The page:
Work about fable (4)
It was the middle of winter. A colony of ants living six inches below ground was busy at work rationing out bits and pieces of grains, seeds, dried berries, and snippets of leaves.
A grasshopper poked its head into the burrow, its enormous body barely fitting in through the entrance-hole.
“Please,” the grasshopper said. “If you could spare just one bite of food I would be eternally grateful. I am dying of hunger.”
“Where’s your winter storage?” one ant asked him.
“I’m a grasshopper,” he said. “We don’t store food for the winter.”
The ants all looked at one another and one of them, without any protest from the others, grabbed a single kernel of wheat and carried it to the grasshopper and held it out for him. The grasshopper looked around at the dozens of ants watching the spectacle and then nodded at the generous ant. He received the kernel with his front legs and raised it to his mouth, nibbling for a moment before gulping it down whole.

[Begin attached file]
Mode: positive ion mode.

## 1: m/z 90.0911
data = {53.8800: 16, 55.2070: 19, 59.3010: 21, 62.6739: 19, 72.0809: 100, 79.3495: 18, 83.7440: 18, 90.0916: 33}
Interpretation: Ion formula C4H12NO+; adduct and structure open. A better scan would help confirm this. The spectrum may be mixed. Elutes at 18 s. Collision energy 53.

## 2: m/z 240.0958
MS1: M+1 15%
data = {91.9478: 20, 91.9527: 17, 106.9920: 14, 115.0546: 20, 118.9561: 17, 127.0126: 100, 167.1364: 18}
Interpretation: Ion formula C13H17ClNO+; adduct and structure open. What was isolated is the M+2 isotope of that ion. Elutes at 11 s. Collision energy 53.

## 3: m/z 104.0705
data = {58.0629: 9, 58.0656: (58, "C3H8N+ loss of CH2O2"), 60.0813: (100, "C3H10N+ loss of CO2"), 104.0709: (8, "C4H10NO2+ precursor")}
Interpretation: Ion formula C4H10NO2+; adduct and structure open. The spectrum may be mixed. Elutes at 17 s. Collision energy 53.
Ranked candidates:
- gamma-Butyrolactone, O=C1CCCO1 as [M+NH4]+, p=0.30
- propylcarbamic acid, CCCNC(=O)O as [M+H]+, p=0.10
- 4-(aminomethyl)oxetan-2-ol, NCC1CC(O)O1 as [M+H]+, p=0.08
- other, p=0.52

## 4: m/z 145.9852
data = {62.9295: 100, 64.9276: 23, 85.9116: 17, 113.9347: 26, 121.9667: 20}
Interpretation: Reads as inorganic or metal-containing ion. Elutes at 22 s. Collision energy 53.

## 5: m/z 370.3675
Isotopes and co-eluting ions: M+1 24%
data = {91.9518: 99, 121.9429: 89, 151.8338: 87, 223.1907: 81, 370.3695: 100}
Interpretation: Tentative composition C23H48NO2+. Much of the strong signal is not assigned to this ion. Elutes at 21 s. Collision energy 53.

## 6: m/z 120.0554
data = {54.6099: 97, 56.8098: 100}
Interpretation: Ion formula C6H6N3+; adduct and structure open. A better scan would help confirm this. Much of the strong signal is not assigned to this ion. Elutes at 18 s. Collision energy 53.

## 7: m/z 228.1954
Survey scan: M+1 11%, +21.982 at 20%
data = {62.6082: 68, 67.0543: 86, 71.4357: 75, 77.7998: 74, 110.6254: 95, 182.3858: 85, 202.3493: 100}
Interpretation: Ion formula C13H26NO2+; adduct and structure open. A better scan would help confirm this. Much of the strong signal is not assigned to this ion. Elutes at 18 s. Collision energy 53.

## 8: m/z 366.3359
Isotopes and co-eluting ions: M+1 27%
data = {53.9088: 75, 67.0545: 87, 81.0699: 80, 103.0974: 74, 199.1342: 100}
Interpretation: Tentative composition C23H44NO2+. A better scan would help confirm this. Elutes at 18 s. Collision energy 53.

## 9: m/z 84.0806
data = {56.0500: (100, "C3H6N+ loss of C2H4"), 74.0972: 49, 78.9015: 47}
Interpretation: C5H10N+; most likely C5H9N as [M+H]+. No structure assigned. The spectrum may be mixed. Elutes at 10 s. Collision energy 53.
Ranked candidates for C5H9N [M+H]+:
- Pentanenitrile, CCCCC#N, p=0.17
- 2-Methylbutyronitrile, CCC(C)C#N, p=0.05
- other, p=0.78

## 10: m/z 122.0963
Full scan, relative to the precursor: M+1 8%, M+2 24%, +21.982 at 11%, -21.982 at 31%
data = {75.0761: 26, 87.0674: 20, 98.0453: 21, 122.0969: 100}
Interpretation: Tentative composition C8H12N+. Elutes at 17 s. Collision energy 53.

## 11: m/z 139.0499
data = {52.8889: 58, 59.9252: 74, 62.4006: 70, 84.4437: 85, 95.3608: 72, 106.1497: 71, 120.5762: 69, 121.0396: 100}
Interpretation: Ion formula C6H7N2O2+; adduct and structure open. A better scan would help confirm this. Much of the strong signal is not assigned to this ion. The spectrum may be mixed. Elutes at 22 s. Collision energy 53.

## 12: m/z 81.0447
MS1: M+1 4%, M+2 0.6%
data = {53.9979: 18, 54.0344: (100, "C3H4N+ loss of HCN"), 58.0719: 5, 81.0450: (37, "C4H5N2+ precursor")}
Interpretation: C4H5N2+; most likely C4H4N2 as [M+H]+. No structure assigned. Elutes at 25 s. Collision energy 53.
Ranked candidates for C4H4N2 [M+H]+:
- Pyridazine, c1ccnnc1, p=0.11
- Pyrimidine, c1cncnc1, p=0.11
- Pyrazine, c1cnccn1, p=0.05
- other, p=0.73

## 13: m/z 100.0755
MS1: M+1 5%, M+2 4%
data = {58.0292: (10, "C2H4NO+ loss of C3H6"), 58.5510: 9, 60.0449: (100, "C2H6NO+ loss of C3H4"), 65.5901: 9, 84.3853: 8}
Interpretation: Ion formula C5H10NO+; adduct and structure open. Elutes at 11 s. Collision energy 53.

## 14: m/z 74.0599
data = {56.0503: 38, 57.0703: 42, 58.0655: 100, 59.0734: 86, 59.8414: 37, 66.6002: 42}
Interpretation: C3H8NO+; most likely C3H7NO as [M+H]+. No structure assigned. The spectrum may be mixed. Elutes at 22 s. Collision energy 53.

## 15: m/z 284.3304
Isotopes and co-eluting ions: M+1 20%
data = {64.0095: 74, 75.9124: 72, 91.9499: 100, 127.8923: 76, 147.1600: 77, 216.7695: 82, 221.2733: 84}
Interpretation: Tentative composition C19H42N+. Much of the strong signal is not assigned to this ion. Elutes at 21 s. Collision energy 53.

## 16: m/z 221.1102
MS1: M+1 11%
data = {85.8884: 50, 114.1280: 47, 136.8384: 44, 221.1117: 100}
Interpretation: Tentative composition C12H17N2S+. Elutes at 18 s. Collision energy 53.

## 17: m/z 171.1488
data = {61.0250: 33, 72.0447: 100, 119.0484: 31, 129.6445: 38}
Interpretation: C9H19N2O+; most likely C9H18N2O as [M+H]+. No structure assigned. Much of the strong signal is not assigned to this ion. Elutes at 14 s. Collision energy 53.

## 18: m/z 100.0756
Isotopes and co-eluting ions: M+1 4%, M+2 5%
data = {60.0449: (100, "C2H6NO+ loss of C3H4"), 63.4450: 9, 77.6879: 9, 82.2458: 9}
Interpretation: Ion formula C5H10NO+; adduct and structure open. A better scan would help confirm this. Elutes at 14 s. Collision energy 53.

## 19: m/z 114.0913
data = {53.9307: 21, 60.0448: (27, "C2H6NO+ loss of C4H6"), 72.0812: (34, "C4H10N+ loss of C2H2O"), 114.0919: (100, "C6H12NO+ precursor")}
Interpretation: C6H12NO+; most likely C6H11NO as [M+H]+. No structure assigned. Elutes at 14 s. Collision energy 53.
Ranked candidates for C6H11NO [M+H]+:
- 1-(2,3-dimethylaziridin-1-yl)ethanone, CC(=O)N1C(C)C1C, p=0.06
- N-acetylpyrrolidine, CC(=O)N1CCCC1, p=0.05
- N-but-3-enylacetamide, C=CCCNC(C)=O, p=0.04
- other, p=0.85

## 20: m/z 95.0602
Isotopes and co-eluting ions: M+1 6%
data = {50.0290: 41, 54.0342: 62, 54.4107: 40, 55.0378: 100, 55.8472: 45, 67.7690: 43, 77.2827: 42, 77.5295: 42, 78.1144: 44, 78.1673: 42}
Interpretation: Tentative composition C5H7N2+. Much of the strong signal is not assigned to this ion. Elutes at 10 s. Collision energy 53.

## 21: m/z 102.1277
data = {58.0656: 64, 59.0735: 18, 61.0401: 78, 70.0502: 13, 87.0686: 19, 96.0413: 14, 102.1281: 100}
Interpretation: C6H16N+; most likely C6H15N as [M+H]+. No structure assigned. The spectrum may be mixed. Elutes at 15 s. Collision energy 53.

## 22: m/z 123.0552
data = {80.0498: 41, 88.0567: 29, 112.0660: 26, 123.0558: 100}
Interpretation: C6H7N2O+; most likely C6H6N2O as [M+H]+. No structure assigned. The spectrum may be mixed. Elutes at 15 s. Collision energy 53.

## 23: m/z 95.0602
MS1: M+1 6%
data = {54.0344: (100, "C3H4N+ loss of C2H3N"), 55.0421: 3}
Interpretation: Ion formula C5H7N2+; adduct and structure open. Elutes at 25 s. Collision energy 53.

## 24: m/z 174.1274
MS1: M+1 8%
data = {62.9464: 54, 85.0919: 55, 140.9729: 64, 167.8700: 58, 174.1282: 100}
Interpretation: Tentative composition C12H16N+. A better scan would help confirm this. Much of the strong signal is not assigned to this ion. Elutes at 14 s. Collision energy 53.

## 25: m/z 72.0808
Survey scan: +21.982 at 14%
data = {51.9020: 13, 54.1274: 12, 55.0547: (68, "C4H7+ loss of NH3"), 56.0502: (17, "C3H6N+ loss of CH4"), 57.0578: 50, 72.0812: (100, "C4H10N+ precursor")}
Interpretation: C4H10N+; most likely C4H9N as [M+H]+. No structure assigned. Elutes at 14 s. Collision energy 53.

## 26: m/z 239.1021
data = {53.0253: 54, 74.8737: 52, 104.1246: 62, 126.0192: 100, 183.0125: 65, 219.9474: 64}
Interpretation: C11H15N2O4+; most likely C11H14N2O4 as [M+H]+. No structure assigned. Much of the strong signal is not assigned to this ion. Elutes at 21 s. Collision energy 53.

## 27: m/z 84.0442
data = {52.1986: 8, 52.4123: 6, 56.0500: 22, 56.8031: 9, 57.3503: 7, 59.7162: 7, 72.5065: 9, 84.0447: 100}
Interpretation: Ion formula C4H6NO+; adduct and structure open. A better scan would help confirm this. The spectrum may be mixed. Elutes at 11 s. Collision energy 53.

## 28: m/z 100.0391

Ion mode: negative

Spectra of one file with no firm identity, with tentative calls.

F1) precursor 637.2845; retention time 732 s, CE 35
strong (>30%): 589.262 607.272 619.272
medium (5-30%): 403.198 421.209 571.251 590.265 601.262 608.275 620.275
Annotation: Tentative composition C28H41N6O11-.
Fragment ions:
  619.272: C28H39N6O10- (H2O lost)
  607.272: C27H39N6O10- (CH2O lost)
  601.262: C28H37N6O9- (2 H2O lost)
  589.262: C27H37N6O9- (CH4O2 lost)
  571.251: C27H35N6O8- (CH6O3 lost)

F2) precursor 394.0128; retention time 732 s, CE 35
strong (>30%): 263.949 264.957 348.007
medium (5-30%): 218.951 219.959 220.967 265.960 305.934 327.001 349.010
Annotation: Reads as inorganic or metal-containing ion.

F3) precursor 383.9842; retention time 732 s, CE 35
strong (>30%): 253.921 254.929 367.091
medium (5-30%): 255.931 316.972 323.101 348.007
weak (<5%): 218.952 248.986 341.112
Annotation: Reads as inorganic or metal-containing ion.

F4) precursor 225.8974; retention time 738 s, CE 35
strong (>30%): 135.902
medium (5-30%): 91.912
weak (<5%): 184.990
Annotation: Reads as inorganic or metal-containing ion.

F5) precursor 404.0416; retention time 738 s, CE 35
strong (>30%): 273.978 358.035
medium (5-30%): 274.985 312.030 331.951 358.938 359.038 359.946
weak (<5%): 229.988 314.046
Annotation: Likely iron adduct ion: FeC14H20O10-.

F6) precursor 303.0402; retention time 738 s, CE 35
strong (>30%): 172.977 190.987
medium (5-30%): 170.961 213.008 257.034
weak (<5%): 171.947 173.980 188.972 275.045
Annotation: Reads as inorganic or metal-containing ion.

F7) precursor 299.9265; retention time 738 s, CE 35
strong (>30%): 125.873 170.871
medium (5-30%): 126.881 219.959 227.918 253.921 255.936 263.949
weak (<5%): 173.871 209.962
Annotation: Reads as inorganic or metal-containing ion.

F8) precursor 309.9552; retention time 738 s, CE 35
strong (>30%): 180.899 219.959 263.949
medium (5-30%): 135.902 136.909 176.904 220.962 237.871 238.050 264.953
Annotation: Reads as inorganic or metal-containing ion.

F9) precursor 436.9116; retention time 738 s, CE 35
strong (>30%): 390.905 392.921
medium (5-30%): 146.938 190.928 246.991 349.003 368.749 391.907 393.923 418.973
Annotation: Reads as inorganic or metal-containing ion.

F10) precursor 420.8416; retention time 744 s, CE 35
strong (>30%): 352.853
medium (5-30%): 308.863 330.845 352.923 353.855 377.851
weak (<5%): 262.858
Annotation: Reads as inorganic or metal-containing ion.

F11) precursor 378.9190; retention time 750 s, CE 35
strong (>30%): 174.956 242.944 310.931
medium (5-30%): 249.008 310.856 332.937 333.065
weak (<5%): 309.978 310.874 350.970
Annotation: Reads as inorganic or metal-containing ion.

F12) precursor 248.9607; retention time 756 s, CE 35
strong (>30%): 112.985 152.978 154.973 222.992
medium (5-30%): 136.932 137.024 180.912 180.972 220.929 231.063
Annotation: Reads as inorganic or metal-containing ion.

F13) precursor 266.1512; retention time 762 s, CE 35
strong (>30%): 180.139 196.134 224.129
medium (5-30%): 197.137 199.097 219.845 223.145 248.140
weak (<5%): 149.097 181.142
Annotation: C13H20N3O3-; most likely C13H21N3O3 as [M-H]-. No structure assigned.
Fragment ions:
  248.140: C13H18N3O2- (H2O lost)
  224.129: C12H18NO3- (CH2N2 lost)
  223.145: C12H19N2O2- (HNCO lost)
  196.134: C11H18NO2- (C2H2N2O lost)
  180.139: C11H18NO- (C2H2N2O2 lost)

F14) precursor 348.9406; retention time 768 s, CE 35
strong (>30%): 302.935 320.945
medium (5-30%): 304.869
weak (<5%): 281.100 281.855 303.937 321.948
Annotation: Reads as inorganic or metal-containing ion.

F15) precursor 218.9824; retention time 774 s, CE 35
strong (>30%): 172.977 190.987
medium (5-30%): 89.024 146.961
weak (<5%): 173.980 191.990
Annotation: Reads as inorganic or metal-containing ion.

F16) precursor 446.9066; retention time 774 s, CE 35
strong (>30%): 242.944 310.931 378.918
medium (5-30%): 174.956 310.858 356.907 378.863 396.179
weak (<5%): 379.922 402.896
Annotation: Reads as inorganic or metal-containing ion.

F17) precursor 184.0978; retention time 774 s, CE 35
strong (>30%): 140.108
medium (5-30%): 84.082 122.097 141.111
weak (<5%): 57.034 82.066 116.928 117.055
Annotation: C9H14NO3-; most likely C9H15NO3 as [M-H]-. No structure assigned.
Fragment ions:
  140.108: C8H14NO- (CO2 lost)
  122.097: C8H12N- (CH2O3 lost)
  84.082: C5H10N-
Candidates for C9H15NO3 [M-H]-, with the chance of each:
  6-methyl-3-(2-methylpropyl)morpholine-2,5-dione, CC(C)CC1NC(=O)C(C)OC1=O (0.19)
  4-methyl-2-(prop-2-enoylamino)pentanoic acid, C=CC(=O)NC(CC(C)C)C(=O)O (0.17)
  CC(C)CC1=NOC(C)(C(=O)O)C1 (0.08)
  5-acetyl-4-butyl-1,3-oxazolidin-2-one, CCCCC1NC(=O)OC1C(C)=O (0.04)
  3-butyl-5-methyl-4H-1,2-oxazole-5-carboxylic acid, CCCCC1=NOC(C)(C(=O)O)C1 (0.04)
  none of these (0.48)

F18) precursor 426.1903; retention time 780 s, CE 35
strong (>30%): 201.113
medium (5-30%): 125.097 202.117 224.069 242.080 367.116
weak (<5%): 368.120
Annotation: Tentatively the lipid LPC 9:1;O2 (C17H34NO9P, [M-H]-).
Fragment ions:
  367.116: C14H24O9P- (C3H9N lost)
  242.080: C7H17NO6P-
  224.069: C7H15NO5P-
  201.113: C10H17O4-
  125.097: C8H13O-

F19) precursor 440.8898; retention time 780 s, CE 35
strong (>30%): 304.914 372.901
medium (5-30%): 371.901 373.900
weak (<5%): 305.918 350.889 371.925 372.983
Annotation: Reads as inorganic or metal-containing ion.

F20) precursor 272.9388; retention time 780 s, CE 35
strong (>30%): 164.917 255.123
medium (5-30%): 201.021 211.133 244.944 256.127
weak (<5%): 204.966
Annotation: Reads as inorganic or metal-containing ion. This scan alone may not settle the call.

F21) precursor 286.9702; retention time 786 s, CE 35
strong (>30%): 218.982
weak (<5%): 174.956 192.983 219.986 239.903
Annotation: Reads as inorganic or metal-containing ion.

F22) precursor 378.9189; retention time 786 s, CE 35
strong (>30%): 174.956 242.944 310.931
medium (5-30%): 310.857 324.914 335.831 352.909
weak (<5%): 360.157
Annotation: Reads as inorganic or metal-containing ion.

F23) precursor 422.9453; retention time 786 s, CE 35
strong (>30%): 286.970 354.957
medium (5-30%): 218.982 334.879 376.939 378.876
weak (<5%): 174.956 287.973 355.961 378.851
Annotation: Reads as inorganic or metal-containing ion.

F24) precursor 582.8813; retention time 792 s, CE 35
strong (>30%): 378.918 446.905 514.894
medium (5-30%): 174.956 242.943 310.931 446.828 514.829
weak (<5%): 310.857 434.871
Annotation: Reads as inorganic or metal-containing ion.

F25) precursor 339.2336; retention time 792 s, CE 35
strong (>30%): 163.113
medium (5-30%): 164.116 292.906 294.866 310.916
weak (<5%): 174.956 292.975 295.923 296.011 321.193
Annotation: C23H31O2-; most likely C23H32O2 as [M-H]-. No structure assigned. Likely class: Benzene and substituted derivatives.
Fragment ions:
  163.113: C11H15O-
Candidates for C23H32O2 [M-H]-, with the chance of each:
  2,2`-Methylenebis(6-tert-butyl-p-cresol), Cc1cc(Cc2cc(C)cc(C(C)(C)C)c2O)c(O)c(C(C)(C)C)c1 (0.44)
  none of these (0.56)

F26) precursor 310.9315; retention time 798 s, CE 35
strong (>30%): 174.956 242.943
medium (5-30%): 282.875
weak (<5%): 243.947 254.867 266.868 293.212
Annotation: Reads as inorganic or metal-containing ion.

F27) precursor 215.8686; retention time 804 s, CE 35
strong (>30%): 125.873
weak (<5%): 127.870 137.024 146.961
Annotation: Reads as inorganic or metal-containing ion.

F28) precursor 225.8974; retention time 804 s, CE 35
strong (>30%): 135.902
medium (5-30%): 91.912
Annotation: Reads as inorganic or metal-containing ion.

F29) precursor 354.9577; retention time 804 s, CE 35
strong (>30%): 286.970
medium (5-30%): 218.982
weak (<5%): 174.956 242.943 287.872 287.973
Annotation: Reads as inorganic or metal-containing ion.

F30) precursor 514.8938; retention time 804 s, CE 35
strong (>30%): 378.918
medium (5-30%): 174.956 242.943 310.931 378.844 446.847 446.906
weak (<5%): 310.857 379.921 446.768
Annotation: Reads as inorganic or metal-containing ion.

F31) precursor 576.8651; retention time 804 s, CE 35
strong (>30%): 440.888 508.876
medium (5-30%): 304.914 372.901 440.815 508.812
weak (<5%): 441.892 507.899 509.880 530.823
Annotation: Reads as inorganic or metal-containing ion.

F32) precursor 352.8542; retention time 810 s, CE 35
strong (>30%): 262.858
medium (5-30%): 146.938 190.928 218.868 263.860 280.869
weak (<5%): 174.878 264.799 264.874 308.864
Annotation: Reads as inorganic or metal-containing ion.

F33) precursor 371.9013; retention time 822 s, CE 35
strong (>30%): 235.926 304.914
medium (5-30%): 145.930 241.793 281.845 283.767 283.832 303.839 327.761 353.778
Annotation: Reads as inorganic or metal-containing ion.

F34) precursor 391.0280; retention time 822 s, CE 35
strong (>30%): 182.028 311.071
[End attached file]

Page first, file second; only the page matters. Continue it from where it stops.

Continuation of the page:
As soon as he swallowed it, a second ant brought the grasshopper a second kernel of wheat. The grasshopper, though feeling a little better now that he finally had something in his belly, was nonetheless still far too hungry to reject it. He had not eaten in days. He took the second kernel and nodded at the ant. He swallowed it too.
After two hours of walking, and having found not a single thing to eat, the scorpion arrived at a river. It was the same river he arrived at every day. He was tired of that river; he was sick to death of it. Always stopping him. Always holding him back. Every day he arrived there and every day he turned around and headed home, oftentimes empty handed.
Today, he decided, the river is not going to stop me. Today, I will find a way across.